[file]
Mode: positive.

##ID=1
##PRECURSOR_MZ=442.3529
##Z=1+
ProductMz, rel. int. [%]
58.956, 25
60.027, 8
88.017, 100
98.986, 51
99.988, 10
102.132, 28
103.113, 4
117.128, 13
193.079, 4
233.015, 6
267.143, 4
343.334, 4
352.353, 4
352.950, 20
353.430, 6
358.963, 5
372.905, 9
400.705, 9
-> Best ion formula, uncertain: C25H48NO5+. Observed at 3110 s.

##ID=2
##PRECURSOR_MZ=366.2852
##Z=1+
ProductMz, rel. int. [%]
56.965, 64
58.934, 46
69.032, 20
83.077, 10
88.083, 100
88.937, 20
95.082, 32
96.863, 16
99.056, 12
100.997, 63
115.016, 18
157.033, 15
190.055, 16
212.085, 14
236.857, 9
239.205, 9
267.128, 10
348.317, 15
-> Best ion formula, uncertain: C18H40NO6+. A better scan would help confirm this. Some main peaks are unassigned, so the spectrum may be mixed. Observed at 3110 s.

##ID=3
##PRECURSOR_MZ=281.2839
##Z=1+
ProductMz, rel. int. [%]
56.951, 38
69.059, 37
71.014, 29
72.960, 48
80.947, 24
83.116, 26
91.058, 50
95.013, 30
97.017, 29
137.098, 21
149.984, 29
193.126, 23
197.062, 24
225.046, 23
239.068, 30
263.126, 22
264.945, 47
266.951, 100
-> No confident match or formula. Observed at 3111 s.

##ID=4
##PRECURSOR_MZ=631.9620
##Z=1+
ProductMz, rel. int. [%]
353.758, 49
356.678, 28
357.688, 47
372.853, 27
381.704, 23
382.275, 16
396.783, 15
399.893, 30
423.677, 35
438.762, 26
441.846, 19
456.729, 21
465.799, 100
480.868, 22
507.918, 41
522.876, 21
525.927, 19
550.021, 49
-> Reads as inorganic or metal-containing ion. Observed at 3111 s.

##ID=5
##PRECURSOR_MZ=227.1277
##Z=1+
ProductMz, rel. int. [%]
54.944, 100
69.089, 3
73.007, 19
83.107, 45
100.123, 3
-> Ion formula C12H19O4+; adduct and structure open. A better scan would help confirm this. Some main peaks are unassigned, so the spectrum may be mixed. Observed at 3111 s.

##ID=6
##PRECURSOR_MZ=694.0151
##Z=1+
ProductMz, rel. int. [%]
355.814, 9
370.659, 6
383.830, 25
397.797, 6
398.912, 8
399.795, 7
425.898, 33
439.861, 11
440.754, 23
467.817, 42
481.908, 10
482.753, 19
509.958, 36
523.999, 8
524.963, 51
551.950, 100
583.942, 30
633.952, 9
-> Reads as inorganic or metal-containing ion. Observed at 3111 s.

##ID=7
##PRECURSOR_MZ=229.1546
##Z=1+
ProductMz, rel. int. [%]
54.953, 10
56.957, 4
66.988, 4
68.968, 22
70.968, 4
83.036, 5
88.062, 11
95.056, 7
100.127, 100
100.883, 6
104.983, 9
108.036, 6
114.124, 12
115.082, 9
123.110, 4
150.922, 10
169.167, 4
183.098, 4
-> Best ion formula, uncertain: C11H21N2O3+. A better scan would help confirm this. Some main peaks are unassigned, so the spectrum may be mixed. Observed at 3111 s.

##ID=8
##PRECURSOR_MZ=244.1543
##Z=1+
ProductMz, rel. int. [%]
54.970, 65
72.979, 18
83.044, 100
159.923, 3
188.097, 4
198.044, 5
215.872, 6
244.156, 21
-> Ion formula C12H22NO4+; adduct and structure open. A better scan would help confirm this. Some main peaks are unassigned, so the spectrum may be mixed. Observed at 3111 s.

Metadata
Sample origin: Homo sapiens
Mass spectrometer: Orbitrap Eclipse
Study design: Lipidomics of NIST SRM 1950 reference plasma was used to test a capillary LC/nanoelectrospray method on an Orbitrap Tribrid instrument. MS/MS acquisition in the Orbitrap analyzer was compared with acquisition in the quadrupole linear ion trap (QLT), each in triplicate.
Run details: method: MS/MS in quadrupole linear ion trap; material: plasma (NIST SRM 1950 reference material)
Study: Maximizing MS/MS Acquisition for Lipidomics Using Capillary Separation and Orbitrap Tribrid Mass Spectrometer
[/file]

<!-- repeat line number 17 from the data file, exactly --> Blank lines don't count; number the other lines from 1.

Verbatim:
343.334, 4